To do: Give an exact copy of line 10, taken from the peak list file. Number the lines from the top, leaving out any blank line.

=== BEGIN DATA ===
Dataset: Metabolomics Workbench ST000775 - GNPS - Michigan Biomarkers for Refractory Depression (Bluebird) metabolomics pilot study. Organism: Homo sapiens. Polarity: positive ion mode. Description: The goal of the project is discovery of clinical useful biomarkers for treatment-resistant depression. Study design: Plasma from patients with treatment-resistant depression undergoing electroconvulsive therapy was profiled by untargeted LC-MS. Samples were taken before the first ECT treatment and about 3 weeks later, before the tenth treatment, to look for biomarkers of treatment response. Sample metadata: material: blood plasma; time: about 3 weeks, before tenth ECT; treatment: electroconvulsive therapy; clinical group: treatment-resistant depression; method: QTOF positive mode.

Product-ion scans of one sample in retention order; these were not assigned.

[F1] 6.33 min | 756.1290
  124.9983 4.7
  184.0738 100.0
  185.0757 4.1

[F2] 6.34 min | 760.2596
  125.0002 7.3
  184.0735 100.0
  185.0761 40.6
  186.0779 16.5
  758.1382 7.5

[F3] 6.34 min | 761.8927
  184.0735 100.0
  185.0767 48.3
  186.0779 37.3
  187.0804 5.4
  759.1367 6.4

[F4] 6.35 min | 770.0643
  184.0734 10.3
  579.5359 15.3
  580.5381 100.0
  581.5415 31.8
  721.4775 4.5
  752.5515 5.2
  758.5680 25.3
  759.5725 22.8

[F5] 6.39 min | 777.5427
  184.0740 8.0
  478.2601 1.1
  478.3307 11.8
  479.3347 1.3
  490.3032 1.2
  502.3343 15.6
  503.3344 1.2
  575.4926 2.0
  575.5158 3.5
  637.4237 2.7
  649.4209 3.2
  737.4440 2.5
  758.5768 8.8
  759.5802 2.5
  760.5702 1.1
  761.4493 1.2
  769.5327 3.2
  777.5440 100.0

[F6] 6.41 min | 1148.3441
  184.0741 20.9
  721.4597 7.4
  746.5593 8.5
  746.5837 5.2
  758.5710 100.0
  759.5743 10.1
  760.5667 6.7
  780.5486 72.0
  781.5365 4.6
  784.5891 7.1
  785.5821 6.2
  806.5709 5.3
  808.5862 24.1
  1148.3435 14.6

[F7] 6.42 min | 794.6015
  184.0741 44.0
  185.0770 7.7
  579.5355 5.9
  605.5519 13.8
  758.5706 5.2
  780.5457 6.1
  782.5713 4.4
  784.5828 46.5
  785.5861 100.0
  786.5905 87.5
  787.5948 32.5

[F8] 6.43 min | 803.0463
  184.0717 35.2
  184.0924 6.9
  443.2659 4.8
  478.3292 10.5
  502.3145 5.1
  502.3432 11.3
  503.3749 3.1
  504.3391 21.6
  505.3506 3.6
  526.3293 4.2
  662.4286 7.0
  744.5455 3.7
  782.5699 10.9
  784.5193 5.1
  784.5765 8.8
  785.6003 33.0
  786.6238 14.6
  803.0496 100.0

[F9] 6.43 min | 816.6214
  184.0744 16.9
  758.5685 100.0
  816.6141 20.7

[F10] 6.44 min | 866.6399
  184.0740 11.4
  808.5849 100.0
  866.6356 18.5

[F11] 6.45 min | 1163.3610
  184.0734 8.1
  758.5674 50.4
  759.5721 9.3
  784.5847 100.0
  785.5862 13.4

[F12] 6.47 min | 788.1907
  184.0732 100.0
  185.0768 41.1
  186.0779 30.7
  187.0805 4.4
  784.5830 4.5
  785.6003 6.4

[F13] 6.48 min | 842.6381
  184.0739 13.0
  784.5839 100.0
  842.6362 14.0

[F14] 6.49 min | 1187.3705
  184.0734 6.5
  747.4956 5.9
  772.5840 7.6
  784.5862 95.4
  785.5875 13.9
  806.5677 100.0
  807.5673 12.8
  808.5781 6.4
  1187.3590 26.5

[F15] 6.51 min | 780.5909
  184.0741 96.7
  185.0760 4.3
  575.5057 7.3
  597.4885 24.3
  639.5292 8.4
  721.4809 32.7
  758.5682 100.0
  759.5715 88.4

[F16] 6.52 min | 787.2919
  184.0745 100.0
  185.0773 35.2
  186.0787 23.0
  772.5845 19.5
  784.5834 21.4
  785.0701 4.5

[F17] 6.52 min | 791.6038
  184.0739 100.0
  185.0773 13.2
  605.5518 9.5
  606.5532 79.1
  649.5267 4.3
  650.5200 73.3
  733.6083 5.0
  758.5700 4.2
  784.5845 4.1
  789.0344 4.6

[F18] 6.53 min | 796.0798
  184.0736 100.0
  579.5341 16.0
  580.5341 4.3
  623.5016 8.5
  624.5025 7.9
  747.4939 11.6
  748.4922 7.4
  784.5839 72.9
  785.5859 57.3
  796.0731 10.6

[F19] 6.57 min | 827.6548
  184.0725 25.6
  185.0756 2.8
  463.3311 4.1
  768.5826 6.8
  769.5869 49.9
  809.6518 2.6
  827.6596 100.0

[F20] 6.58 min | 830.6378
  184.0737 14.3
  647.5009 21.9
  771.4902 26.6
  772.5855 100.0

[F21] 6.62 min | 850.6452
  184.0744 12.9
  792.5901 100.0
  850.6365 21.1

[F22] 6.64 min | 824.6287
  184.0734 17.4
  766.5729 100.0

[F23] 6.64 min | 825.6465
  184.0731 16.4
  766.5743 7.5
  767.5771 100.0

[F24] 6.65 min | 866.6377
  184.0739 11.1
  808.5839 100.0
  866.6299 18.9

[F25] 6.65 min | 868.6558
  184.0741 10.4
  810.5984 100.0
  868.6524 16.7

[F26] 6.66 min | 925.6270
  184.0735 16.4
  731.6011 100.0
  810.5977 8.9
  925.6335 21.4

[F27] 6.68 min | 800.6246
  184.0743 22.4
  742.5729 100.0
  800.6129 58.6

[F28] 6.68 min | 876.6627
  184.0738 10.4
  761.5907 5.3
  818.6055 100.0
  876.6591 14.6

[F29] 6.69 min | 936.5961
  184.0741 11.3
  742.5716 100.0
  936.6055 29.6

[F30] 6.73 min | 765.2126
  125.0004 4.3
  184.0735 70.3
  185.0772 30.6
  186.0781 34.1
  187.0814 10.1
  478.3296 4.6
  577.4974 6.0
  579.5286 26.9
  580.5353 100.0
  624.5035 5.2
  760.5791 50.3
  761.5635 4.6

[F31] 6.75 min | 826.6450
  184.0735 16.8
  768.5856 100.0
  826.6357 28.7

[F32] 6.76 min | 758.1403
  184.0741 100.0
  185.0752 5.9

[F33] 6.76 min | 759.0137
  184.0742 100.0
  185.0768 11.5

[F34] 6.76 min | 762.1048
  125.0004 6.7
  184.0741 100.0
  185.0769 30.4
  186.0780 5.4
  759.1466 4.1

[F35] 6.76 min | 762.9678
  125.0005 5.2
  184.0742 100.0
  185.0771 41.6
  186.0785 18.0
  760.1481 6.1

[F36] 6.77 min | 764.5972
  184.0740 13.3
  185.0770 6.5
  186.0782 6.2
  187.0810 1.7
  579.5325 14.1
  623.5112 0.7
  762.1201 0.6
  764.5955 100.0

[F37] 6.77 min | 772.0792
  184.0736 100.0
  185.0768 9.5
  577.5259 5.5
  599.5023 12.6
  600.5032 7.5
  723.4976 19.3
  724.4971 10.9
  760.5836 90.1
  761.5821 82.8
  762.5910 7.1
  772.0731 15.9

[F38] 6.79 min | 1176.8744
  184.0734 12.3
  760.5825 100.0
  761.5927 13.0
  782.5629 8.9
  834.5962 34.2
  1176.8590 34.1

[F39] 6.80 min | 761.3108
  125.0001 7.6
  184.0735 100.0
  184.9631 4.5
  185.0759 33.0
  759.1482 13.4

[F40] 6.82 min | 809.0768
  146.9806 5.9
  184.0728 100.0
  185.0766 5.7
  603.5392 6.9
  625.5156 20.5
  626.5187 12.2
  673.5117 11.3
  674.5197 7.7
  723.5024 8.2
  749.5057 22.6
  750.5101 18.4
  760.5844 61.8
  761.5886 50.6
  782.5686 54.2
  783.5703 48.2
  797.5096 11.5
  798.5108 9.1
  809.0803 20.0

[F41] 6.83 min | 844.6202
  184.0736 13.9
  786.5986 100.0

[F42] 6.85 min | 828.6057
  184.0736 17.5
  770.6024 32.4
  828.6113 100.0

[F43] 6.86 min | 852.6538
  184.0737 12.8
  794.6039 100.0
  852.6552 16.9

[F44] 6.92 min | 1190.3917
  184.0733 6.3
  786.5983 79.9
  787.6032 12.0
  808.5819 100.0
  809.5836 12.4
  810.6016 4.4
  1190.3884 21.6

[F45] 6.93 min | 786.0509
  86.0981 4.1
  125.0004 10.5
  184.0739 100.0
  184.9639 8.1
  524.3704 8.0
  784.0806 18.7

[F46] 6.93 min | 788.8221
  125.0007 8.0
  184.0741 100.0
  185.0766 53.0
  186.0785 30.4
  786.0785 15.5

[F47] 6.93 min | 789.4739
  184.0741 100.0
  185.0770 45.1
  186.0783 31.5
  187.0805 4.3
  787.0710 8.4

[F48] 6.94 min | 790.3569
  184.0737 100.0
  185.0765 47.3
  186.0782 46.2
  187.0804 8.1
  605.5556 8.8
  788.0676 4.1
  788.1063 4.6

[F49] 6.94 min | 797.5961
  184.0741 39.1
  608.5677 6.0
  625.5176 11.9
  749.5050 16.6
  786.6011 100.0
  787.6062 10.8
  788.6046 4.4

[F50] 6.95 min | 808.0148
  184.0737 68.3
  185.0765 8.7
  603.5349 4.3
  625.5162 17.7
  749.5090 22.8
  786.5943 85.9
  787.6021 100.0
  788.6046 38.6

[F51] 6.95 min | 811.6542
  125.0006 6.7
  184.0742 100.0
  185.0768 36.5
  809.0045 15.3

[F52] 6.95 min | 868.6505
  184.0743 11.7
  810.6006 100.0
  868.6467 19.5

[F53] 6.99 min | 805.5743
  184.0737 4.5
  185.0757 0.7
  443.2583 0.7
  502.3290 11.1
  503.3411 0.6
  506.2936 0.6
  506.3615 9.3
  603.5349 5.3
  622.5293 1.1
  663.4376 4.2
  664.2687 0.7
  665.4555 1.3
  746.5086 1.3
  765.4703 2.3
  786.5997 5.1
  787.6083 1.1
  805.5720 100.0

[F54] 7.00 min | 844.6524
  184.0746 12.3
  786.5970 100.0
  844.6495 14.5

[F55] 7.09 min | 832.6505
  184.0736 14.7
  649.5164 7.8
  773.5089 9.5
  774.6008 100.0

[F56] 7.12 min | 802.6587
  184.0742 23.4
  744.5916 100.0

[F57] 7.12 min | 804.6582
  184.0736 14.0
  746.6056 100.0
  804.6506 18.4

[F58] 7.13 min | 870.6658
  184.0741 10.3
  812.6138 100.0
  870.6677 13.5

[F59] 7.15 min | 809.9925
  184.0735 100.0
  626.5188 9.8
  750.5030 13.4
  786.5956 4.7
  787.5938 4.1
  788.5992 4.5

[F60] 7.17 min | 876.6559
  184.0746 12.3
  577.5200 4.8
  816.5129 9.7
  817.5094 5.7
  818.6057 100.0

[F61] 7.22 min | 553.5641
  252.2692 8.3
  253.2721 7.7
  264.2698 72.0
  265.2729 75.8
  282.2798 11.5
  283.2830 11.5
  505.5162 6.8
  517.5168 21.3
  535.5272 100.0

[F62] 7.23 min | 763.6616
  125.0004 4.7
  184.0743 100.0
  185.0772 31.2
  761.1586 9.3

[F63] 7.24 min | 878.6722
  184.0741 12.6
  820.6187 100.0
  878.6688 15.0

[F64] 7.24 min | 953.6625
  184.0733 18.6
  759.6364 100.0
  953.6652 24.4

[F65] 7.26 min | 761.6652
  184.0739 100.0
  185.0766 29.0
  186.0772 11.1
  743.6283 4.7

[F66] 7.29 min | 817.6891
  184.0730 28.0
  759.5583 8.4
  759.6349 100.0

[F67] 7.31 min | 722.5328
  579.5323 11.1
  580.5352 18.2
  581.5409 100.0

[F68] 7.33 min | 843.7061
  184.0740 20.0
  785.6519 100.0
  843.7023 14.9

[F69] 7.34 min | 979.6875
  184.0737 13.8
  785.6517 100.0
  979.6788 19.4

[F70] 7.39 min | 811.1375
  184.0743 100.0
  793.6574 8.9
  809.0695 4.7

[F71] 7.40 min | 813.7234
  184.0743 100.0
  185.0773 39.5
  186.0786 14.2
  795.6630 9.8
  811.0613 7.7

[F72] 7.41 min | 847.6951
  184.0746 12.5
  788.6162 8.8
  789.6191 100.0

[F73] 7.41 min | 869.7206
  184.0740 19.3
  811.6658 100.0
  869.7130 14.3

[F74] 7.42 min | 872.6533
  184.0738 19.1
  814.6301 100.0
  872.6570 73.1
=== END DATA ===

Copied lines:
  185.0761 40.6